I've only listed creature sacrifice outlets, but there are others out there for just about everything. The reason I'm calling out creature-only outlets and not any of the other types is that these are the most useful outlets to have. Turning creatures, even your own Commander, into another resource is great when facing Wrath of God, Mind Control, Dregs of Sorrow, and more. Keep one of these close at all times.
There are too many impressive artifact creatures out there. While I find Sundering Titan abhorrent, it, too, would qualify here. Each of these comes with specific advantages:
- Stuffy Doll lets a Red deck convert board-clearing burn into face-melting.
- Wurmcoil Engine is the “sixth Titan” that leaves behind extremely useful offspring.
- Artisan of Kozilek is a choice of damnation for opponents: a 10/9 Eldrazi that brings back something else fiendish proposes a difficult split for removal.
- Myr Battlesphere makes tokens and deals damage. It's also a hilariously cute ball of deadly Myr.
- It That Betrays is among the most annoying “must-answer” threats. Even just stealing lands is brutal for opponents to endure.
Getting extra mileage out of creatures is a common theme in Commander. Those with powerful “enters the battlefield” effects (Primeval Titan) are prized over sheer power. Cards like Mimic Vat and Minion Reflector allow these effects to be felt multiple times.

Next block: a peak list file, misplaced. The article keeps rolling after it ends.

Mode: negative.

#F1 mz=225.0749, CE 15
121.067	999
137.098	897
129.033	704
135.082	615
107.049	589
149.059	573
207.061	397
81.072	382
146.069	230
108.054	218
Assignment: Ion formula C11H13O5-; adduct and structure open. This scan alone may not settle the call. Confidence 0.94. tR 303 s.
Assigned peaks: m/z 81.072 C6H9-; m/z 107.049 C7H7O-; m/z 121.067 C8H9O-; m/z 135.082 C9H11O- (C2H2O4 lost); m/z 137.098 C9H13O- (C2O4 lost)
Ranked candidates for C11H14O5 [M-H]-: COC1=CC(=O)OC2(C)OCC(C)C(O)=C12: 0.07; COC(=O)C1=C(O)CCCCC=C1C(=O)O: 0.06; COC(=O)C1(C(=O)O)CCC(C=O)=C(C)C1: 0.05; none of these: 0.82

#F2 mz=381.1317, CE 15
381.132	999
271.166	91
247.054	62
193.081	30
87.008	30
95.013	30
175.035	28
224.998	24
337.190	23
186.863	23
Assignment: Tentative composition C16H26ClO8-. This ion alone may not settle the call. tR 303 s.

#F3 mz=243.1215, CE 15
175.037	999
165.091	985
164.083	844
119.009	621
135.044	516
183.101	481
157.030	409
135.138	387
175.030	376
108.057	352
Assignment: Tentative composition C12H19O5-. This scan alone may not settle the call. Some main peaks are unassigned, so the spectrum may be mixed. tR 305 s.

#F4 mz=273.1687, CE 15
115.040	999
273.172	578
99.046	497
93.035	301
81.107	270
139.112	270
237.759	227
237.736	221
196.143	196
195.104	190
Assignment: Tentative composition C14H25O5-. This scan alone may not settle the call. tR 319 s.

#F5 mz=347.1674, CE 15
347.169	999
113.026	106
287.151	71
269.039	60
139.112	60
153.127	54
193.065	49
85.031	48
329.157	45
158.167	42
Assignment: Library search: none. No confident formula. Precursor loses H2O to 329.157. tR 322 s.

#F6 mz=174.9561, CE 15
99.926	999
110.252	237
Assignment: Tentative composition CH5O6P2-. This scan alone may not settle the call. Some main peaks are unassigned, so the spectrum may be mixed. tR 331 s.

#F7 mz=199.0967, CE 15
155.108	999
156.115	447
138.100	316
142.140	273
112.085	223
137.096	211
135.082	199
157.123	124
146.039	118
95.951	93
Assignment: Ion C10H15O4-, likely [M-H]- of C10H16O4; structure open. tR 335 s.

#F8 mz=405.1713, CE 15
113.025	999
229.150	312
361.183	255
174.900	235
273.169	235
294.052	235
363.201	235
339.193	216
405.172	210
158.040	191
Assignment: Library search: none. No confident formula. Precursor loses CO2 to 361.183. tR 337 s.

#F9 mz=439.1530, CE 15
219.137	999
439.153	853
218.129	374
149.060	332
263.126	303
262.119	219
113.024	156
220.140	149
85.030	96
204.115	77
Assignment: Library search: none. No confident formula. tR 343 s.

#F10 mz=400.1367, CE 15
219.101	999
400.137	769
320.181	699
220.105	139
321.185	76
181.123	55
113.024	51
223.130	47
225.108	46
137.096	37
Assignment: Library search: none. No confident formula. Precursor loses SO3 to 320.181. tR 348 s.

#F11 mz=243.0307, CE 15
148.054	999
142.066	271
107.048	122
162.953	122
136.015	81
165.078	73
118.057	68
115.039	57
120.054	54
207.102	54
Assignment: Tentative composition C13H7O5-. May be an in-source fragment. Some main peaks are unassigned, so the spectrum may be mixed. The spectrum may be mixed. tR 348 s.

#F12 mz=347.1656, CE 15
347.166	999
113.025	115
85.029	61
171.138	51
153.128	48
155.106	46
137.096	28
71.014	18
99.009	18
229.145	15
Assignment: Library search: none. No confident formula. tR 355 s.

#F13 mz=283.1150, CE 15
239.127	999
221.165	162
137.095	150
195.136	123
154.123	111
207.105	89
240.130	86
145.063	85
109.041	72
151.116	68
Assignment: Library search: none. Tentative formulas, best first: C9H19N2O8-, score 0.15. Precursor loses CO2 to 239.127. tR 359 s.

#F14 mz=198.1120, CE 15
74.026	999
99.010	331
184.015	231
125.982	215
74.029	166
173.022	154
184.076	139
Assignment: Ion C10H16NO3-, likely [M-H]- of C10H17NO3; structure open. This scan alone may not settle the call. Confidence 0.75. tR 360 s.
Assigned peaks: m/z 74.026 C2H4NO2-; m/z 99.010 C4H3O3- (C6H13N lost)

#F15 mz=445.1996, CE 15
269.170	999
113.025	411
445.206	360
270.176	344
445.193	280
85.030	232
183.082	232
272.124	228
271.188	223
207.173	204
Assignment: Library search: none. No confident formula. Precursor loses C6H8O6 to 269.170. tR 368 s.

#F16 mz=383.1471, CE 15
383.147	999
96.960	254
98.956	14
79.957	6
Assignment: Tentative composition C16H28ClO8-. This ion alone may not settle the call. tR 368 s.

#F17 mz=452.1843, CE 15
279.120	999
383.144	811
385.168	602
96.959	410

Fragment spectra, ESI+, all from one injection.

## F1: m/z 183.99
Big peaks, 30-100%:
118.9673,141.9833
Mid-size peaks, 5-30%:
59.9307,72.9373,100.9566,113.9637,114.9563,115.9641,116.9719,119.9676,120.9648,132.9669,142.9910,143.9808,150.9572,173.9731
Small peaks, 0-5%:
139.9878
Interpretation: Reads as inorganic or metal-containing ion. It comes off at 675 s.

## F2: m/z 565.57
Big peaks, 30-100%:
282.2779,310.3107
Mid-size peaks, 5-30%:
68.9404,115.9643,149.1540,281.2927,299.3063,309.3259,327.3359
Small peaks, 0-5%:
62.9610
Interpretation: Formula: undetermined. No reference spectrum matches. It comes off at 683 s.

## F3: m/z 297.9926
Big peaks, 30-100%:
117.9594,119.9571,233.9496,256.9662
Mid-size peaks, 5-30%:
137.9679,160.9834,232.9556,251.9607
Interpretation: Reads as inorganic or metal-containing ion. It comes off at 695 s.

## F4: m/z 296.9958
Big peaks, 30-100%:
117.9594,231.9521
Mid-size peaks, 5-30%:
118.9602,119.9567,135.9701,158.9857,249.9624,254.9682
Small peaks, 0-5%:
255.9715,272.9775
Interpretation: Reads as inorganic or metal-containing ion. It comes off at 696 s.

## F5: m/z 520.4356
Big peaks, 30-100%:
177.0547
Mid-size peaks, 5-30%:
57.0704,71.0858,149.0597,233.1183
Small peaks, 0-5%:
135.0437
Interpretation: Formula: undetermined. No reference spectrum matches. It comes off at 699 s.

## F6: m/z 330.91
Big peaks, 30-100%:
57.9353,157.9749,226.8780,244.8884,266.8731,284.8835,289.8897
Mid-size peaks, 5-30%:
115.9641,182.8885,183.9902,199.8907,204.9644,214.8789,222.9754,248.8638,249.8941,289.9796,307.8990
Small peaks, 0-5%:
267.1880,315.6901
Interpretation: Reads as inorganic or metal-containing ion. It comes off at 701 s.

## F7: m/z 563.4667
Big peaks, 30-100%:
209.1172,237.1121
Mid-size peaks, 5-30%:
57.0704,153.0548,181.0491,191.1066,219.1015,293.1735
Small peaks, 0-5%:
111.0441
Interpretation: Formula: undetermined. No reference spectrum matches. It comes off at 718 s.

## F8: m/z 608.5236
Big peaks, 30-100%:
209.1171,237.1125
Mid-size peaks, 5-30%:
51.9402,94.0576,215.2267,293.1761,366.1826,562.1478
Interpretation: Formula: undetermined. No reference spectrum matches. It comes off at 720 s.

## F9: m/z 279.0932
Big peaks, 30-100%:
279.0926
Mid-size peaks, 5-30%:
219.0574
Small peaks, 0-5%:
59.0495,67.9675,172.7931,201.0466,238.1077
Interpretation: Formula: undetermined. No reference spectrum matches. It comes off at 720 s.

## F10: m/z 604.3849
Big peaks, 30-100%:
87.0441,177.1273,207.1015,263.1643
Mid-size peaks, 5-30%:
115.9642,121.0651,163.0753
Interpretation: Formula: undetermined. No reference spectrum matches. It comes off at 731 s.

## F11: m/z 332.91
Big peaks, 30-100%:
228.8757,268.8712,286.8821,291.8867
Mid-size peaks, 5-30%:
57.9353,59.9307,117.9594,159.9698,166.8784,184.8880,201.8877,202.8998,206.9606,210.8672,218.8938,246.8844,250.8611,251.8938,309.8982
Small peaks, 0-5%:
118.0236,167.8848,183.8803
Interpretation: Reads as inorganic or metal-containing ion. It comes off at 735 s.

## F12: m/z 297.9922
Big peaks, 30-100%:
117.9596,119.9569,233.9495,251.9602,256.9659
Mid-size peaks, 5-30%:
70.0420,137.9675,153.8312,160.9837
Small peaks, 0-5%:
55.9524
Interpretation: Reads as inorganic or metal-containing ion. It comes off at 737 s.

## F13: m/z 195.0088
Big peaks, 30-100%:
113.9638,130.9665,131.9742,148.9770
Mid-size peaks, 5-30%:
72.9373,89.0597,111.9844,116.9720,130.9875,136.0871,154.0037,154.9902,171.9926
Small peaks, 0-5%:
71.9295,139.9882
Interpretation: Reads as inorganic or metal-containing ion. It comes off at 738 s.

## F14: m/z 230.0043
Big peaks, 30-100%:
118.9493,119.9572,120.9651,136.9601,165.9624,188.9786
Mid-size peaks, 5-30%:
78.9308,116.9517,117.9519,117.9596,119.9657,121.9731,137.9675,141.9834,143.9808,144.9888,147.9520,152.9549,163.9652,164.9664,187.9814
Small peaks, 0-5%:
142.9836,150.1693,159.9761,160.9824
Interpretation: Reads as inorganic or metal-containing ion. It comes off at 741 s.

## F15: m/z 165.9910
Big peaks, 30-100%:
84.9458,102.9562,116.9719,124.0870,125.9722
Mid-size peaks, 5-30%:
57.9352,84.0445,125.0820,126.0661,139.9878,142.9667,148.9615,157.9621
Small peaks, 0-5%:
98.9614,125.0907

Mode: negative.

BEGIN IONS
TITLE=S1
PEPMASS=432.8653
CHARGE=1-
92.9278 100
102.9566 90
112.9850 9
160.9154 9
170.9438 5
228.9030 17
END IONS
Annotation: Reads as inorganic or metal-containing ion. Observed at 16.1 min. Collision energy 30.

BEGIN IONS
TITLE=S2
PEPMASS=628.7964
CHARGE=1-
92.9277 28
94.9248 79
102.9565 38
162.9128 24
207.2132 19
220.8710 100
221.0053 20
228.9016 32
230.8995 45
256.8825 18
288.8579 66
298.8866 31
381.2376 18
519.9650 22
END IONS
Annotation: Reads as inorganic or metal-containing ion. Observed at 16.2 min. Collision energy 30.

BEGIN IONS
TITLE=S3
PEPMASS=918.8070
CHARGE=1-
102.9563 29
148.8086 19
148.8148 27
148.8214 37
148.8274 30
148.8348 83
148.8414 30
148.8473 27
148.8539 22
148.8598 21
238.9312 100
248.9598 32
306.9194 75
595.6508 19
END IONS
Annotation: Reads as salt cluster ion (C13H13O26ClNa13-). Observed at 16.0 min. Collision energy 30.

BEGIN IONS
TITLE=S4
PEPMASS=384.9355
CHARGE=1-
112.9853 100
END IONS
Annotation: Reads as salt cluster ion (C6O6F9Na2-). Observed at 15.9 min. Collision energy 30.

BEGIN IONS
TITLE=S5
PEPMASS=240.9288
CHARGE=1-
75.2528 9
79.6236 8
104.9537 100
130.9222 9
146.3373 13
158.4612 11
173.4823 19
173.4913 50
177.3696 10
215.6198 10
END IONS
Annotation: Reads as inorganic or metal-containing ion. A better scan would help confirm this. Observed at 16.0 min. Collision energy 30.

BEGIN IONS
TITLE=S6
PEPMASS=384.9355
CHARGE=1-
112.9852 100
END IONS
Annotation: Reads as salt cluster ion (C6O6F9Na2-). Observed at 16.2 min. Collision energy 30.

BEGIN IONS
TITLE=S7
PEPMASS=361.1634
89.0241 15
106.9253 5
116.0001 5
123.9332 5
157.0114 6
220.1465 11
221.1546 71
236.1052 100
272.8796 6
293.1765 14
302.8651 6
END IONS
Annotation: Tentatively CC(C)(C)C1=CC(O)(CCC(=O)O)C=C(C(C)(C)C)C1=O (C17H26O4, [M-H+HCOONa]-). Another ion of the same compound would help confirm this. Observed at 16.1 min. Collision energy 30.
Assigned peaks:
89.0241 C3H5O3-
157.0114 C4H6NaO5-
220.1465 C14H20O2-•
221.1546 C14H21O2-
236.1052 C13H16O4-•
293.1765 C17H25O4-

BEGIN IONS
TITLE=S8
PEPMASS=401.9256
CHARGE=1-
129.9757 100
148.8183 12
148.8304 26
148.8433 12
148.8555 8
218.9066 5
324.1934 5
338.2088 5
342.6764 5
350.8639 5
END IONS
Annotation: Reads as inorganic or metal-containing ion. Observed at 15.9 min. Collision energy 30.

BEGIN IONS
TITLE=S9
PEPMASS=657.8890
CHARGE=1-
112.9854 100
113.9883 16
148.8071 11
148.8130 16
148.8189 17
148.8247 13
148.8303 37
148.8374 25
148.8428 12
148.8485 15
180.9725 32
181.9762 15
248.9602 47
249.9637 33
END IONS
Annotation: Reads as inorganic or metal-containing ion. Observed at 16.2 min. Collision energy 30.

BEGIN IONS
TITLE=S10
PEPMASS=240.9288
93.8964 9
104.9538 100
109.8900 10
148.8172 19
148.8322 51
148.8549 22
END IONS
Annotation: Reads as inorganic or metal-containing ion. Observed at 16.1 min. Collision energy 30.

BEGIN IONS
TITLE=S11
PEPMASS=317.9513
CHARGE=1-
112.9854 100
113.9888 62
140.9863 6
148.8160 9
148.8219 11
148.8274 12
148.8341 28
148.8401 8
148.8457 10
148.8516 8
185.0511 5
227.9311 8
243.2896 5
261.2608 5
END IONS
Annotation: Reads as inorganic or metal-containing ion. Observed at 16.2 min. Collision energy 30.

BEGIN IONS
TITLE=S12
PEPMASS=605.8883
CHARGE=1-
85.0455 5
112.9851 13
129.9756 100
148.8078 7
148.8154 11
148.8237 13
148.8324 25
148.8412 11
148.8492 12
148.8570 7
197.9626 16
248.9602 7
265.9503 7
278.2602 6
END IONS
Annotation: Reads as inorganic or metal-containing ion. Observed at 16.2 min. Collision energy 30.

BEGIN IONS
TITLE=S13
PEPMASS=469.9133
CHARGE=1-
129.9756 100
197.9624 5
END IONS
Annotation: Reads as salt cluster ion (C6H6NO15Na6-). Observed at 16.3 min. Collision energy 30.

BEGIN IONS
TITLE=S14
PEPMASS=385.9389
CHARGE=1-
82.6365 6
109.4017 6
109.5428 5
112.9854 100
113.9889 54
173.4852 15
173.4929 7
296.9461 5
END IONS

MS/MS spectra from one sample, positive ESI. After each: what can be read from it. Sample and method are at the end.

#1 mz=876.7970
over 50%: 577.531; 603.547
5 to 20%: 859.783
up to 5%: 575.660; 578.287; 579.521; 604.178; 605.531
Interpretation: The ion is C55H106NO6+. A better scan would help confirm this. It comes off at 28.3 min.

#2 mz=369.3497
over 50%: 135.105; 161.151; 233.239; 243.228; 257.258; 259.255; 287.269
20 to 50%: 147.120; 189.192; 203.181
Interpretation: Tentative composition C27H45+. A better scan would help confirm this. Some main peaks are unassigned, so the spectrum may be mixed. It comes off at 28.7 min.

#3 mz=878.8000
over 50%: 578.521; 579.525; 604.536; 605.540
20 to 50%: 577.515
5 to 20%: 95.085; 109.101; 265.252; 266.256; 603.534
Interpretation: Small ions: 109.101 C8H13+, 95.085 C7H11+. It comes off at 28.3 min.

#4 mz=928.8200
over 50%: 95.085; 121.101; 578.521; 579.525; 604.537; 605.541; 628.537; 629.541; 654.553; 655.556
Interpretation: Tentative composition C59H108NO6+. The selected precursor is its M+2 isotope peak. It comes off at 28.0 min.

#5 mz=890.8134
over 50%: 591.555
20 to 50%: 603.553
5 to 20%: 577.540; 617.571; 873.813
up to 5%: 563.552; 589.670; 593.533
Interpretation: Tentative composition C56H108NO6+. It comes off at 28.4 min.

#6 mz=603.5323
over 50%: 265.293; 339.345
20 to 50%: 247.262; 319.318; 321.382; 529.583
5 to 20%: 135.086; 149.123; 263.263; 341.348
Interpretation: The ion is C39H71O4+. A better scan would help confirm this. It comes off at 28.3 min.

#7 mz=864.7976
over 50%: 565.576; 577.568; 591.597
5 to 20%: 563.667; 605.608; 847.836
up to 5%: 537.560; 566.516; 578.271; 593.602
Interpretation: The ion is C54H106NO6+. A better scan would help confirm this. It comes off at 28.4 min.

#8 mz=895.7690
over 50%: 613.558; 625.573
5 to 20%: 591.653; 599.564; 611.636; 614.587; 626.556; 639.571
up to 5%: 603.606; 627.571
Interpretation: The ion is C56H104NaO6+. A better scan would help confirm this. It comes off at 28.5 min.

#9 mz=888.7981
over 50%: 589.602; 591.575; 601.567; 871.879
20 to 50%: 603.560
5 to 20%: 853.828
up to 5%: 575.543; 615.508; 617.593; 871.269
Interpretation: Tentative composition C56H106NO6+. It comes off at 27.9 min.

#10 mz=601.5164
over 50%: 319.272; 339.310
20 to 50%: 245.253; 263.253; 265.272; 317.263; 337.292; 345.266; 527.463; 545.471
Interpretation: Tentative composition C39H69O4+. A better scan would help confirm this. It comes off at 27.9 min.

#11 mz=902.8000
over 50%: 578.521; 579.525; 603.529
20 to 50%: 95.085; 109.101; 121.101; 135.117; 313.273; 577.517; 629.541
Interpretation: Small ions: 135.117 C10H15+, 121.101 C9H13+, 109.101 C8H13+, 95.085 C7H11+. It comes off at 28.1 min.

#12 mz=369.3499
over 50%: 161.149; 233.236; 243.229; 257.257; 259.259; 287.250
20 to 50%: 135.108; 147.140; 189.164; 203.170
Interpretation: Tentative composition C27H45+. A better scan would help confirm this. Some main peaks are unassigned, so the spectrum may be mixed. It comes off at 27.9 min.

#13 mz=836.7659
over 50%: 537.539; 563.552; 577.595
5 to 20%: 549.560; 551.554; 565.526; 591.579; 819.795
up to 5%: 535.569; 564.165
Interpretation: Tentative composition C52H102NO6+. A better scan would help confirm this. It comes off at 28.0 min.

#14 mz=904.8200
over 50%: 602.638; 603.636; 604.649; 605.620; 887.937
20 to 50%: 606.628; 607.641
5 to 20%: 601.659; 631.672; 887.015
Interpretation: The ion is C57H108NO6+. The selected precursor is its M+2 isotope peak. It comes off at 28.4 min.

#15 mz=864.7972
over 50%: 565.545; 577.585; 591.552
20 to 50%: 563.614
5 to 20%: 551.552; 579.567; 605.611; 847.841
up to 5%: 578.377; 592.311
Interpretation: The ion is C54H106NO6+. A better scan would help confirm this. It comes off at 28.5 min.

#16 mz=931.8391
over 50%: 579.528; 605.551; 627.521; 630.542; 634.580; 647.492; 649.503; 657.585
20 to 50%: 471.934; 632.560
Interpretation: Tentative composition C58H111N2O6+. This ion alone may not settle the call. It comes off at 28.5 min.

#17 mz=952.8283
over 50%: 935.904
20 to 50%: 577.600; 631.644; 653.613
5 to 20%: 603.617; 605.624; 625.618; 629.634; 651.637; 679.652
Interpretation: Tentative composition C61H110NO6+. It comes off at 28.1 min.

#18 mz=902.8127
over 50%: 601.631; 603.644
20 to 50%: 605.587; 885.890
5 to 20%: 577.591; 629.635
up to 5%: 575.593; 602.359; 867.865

Grimoire of the Dead and Mirari are a little special. Grimoire is a colorless Living Death of sorts, but it brings back everything that died under your control. Since it's colorless, this type of recursion can show up in any deck. Mirari is a colorless spell-duplicator, allowing colors other than Red and Blue to double up when casting a nonpermanent.
Token strategies, despite their strong color affiliations, usually find the best global benefits in artifacts. Eldrazi Monument is fantastic when you already have an instant-speed token-generator on hand, and I've killed more players than I should have just by drawing up Akroma's Memorial on command.
Giving cards—or the opportunity to draw cards—to opponents seems counterintuitive, but there is a lot to be said about being the “nice guy” in a game. Not every deck wants these types of effects, but any deck running multiple of the above will find incredibly hilarious games in which everyone gets to participate. Drawing bunches of cards is the only way to ensure this happens.
Graveyard exiling, casting or bringing out things at instant speed, abusing lands that enter the battlefield tapped, regrowing lands straight from the graveyard, and doubling up activated abilities are all awesome things to do. Erratic Portal is, perhaps, the most abusive, allowing repeated saving and reuse of almost any creature you desire (most likely still Primeval Titan).
Thank you in advance to everyone who chimes in on the comments; there are so many more cards out there that I'm positive I missed a few that I definitely would have included otherwise! Join us next week, when we get a little green under the gills. See you then!